Women are more likely to be the victims of ‘quiet firing’ where they are effectively gaslighted to resign through subtle acts that make them not feel wanted or valued, such as being sidelined.
Women are more likely than men to be the victims of behaviour that makes they feel no longer wanted at work, forcing them to quit, according to a new survey.
The representative national survey of 2,475 people by law firm Irwin Mitchel calls this phenomenon ‘quiet firing’ and says it can have long-lasting consequences for an employee’s confidence, performance and livelihood.
It found that 28% of women have left their jobs after being made to feel uncomfortable at work [compared to 22% of men]; 23% of women have been actively ignored by their manager [compared to 19% of men]; 23% of women have purposely had information withheld from them [compared to 21% of men]; 13% of women said that communication stopped internally [versus 10% of men]; 14% of women said they have been left out of social aspects of the job [compared to 10% of men]; and 16% of women said they’ve been undermined in a meeting [compared to 15% of men].
Irwin Mitchell says this could bring claims for constructive dismissal or discrimination and it is trying to raise awareness of this. Its survey showed 90% of people didn’t know what ‘quiet firing’ was. Nevertheless, being made to feel uncomfortable by someone at work was the main reason women left their jobs.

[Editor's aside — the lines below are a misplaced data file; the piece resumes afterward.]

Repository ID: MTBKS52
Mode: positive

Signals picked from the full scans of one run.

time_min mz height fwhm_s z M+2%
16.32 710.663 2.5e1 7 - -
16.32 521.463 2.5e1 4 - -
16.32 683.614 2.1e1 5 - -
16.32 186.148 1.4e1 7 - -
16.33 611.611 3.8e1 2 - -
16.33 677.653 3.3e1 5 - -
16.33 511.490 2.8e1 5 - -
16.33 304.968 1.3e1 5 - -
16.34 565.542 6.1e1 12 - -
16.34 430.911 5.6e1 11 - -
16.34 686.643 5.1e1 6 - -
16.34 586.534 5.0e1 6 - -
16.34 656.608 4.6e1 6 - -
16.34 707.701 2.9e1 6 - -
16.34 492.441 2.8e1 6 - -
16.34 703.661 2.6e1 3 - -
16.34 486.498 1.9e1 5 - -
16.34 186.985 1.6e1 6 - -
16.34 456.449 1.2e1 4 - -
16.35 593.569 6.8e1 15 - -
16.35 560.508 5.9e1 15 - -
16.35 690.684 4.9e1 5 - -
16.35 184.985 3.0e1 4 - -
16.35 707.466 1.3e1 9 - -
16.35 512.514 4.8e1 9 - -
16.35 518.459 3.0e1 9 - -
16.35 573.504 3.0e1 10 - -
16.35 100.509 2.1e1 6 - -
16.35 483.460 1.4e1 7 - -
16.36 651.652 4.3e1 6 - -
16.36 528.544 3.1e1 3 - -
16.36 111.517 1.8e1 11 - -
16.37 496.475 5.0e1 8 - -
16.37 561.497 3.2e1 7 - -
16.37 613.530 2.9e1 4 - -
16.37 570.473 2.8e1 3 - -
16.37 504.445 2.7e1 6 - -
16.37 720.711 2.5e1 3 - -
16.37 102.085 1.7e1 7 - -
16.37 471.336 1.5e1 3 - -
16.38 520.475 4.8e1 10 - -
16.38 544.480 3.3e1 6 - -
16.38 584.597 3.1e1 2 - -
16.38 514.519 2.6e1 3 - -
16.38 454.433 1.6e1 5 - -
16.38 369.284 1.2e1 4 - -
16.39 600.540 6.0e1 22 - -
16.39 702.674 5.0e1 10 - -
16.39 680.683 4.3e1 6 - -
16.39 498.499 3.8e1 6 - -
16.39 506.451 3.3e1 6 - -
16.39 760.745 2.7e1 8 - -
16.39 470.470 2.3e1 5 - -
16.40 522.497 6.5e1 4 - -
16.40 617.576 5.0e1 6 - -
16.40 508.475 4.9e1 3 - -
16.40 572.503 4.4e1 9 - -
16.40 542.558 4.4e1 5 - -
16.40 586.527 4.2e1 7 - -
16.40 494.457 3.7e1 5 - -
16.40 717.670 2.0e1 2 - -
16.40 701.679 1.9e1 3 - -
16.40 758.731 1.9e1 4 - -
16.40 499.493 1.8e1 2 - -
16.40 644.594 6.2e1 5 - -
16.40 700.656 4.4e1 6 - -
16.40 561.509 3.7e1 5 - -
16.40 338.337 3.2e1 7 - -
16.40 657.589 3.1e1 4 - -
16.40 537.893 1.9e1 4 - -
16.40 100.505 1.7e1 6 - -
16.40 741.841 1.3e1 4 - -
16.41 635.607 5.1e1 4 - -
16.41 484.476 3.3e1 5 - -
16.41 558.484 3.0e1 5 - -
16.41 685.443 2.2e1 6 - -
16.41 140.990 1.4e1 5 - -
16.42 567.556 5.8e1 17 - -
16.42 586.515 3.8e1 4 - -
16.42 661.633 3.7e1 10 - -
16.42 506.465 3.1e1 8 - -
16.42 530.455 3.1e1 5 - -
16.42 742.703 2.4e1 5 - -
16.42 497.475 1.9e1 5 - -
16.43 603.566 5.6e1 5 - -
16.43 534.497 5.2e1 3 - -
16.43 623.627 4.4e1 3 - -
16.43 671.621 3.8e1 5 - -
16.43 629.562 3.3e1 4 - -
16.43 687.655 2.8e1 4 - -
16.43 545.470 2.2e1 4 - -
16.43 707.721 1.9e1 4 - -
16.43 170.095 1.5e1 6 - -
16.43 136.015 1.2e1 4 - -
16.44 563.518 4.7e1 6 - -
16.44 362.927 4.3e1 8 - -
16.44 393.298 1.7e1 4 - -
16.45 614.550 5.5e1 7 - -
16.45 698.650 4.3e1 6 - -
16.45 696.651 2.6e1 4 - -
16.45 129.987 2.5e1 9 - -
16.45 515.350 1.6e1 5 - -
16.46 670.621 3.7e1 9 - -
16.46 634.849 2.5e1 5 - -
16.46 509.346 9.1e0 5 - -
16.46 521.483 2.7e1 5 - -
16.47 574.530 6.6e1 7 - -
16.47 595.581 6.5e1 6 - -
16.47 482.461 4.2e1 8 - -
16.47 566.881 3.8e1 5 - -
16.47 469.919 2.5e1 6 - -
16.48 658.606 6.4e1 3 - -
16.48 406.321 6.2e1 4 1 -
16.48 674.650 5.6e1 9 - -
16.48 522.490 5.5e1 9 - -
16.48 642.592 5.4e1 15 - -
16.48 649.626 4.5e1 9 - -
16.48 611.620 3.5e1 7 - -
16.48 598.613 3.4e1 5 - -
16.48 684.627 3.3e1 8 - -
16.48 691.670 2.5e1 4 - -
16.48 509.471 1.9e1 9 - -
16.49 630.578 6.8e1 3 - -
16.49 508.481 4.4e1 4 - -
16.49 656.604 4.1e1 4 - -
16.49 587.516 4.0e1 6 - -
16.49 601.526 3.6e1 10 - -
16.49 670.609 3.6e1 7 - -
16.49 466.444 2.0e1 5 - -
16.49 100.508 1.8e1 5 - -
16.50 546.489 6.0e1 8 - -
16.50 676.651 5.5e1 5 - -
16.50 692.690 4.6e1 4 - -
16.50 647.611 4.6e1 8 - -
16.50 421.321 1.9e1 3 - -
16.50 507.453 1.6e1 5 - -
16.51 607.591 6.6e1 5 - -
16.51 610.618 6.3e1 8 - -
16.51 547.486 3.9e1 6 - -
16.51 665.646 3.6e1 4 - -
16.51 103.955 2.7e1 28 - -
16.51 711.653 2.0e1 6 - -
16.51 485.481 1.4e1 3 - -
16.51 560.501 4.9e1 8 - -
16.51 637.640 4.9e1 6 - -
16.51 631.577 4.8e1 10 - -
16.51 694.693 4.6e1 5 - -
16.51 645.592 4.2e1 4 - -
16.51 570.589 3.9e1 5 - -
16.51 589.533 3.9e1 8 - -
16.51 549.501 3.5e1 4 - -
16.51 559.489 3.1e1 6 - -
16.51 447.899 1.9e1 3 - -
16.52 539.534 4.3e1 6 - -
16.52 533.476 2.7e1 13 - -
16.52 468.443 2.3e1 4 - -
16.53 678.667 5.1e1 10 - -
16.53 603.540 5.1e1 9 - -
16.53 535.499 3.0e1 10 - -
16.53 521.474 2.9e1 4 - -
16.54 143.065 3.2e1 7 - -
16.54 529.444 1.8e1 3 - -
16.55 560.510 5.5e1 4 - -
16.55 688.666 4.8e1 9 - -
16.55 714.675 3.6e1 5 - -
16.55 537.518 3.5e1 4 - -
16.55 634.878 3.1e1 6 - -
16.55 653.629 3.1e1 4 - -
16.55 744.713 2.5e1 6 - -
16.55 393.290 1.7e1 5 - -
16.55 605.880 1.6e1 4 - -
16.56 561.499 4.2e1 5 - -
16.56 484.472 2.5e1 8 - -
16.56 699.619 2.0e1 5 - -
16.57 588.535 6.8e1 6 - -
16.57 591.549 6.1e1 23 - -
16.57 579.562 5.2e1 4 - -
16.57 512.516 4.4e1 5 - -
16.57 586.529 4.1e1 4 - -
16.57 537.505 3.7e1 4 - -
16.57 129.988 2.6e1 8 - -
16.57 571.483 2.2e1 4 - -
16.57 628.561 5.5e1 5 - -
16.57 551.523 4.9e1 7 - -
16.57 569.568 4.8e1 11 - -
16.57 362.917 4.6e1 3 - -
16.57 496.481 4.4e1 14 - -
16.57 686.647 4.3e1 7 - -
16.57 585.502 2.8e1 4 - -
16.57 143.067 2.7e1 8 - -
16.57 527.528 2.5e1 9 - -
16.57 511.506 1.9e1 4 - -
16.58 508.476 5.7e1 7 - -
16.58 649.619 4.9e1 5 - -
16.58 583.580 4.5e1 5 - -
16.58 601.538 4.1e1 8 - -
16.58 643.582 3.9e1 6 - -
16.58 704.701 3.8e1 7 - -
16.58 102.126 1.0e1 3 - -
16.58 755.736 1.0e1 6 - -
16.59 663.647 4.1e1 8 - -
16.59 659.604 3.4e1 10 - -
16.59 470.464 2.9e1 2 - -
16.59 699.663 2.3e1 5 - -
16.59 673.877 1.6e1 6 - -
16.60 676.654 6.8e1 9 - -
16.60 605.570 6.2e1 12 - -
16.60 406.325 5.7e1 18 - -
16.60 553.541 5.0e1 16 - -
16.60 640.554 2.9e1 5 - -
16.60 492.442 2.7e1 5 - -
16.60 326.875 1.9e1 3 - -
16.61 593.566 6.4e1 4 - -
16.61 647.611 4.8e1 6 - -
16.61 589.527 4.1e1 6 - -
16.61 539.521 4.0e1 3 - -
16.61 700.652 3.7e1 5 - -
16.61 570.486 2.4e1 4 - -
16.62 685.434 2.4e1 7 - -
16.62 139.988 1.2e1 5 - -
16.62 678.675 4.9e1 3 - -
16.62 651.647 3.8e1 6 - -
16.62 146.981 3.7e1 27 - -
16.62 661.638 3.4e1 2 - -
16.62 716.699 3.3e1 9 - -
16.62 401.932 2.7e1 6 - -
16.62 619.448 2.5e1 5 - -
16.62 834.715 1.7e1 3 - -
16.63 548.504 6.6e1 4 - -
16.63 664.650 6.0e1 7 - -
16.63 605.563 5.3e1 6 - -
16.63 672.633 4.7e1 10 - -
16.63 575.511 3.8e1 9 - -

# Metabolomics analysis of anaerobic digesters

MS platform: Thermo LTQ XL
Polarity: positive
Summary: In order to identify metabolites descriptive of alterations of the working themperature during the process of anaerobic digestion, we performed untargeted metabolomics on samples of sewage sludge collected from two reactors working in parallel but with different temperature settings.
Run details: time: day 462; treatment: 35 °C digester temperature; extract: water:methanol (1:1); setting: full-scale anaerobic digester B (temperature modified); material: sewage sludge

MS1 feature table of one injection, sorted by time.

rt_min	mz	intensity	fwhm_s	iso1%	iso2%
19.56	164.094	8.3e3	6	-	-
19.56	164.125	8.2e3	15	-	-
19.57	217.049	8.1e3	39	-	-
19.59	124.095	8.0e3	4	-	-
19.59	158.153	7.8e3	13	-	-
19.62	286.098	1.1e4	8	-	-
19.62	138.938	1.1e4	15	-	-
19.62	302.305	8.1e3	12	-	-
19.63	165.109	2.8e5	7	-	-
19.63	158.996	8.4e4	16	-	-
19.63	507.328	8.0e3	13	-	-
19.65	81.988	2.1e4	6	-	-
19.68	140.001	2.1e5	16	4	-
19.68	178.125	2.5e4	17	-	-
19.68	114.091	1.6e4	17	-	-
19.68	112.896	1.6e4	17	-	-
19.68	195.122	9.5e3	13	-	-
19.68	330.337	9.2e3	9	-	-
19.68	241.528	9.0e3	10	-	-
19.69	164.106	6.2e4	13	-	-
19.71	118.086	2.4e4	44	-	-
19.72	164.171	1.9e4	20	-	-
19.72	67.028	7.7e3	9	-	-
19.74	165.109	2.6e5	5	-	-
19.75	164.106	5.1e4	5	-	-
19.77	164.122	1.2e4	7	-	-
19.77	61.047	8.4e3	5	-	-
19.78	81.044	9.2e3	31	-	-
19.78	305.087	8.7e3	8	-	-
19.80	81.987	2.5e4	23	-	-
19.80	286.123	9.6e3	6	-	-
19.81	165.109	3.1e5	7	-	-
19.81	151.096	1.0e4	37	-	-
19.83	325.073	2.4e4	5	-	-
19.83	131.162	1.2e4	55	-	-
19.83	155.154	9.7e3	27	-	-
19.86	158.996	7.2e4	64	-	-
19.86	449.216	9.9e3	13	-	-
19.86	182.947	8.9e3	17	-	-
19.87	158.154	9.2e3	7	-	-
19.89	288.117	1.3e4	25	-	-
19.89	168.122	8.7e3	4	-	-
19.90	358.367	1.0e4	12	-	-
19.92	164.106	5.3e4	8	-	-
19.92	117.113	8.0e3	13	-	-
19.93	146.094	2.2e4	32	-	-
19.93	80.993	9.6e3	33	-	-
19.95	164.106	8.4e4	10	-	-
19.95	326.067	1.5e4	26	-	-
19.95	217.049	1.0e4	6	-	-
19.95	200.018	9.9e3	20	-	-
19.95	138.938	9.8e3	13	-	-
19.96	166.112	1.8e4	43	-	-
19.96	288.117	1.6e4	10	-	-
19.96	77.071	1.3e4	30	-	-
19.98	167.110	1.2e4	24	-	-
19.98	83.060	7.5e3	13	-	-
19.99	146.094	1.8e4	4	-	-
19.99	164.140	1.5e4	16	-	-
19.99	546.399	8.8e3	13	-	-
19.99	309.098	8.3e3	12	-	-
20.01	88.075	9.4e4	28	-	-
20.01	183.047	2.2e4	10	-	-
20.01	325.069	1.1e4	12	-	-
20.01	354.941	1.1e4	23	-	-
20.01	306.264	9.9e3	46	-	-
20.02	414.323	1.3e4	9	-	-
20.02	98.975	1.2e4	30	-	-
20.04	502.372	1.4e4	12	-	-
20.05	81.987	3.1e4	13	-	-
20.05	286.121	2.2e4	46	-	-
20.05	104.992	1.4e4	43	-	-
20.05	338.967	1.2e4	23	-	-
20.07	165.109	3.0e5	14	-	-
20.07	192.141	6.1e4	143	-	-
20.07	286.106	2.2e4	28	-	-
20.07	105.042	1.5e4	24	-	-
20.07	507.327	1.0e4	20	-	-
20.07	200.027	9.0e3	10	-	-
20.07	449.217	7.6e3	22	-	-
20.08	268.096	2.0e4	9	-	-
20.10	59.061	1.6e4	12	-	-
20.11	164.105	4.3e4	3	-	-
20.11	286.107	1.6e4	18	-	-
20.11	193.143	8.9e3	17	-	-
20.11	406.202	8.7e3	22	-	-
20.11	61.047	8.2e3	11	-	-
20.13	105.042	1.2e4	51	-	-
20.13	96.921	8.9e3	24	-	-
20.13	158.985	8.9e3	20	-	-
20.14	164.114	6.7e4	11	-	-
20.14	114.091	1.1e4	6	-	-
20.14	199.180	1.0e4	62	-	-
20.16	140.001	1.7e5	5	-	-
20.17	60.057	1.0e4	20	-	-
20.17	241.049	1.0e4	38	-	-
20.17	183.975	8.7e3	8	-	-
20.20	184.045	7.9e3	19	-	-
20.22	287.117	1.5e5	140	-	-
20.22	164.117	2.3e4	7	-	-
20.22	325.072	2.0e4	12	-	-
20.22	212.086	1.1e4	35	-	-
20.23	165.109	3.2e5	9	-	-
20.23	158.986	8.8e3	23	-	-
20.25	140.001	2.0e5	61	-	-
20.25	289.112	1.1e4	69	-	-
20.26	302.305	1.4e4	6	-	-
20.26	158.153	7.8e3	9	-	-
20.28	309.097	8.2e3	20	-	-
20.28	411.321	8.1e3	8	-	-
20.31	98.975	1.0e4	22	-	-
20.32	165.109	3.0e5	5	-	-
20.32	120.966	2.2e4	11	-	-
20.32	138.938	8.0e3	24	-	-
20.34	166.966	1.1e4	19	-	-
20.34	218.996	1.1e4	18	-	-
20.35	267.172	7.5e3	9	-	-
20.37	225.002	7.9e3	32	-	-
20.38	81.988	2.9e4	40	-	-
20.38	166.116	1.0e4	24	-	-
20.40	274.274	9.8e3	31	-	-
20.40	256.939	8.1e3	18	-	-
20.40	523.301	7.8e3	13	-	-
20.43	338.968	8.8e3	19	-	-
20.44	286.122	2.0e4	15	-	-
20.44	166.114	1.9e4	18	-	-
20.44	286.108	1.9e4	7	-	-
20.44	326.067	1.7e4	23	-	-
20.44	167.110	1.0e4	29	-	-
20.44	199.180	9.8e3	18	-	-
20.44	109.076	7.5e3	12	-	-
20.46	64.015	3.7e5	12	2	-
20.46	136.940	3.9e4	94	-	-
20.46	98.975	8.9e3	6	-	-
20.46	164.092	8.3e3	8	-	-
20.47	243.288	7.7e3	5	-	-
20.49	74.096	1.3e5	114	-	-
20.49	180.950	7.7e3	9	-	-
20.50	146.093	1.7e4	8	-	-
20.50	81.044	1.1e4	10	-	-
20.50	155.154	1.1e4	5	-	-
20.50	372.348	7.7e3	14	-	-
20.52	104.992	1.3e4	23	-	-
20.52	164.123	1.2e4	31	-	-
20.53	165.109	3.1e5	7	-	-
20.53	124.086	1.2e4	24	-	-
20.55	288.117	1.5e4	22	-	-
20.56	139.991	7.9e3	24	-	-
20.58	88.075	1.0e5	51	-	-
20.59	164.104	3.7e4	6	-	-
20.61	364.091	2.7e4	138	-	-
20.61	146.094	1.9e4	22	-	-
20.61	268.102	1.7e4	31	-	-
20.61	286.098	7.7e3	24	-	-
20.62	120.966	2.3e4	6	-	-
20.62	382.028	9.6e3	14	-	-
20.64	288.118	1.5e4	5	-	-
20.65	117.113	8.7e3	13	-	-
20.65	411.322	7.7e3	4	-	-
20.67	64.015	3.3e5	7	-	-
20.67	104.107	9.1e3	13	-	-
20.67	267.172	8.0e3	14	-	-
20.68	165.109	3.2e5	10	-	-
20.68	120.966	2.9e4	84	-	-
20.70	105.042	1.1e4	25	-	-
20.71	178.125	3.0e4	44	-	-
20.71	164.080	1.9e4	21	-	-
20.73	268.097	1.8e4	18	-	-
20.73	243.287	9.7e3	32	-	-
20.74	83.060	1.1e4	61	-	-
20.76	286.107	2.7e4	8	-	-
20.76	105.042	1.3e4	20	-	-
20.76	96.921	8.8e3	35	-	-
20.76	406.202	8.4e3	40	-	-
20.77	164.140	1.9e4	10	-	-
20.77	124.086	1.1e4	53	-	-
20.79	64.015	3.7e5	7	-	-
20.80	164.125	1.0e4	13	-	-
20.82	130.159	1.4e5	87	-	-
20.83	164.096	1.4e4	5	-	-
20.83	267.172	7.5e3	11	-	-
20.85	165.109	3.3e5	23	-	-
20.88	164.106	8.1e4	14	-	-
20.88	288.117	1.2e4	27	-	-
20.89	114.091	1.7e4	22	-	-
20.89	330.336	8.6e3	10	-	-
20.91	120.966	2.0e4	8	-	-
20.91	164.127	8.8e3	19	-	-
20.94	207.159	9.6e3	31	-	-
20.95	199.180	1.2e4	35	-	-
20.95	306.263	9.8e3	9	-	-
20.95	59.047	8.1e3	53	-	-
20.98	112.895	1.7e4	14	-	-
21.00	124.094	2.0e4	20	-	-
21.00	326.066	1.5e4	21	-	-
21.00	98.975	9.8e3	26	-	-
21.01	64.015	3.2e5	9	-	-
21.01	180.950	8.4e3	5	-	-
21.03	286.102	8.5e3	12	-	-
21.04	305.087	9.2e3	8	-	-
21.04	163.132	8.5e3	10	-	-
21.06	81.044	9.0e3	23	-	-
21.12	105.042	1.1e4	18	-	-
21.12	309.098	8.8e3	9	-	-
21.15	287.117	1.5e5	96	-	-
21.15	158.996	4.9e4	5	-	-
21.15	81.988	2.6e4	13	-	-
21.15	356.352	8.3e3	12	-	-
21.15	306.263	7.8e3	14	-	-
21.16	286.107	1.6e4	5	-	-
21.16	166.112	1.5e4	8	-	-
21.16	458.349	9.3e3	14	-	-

The only areas where men ranked higher than women were ‘lack of feedback’ – 28% of men said they had experienced this versus 25% of women – and having their role changed without proper explanation or consultation [26% of men vs 25% of women].
Deborah Casale from Irwin Mitchell said: “There really is no excuse for treating employees in this way. If there is a problem with a member of staff, employers should deal with the issue rather than making the individual feel so uncomfortable or undervalued that they leave.
“The widespread knowledge gap among employees around quiet firing is concerning. This type of behaviour can form grounds for constructive dismissal if it breaches the implied term of trust and confidence in the employment relationship and the employee has more than two years of service. Employees should be aware of their legal rights in these situations and should take advice at an early stage to protect their position. Likewise, employers need to be aware of the dangers of quiet firing.
“If the employee is being discriminated against or is being treated badly because they have blown the whistle, there is no requirement for two years of service. There are strict time limits of three months less one day to bring claims in the Employment Tribunal, so employees need to understand their rights at the outset. Employees may also wish to submit grievances or negotiate a settlement to leave.”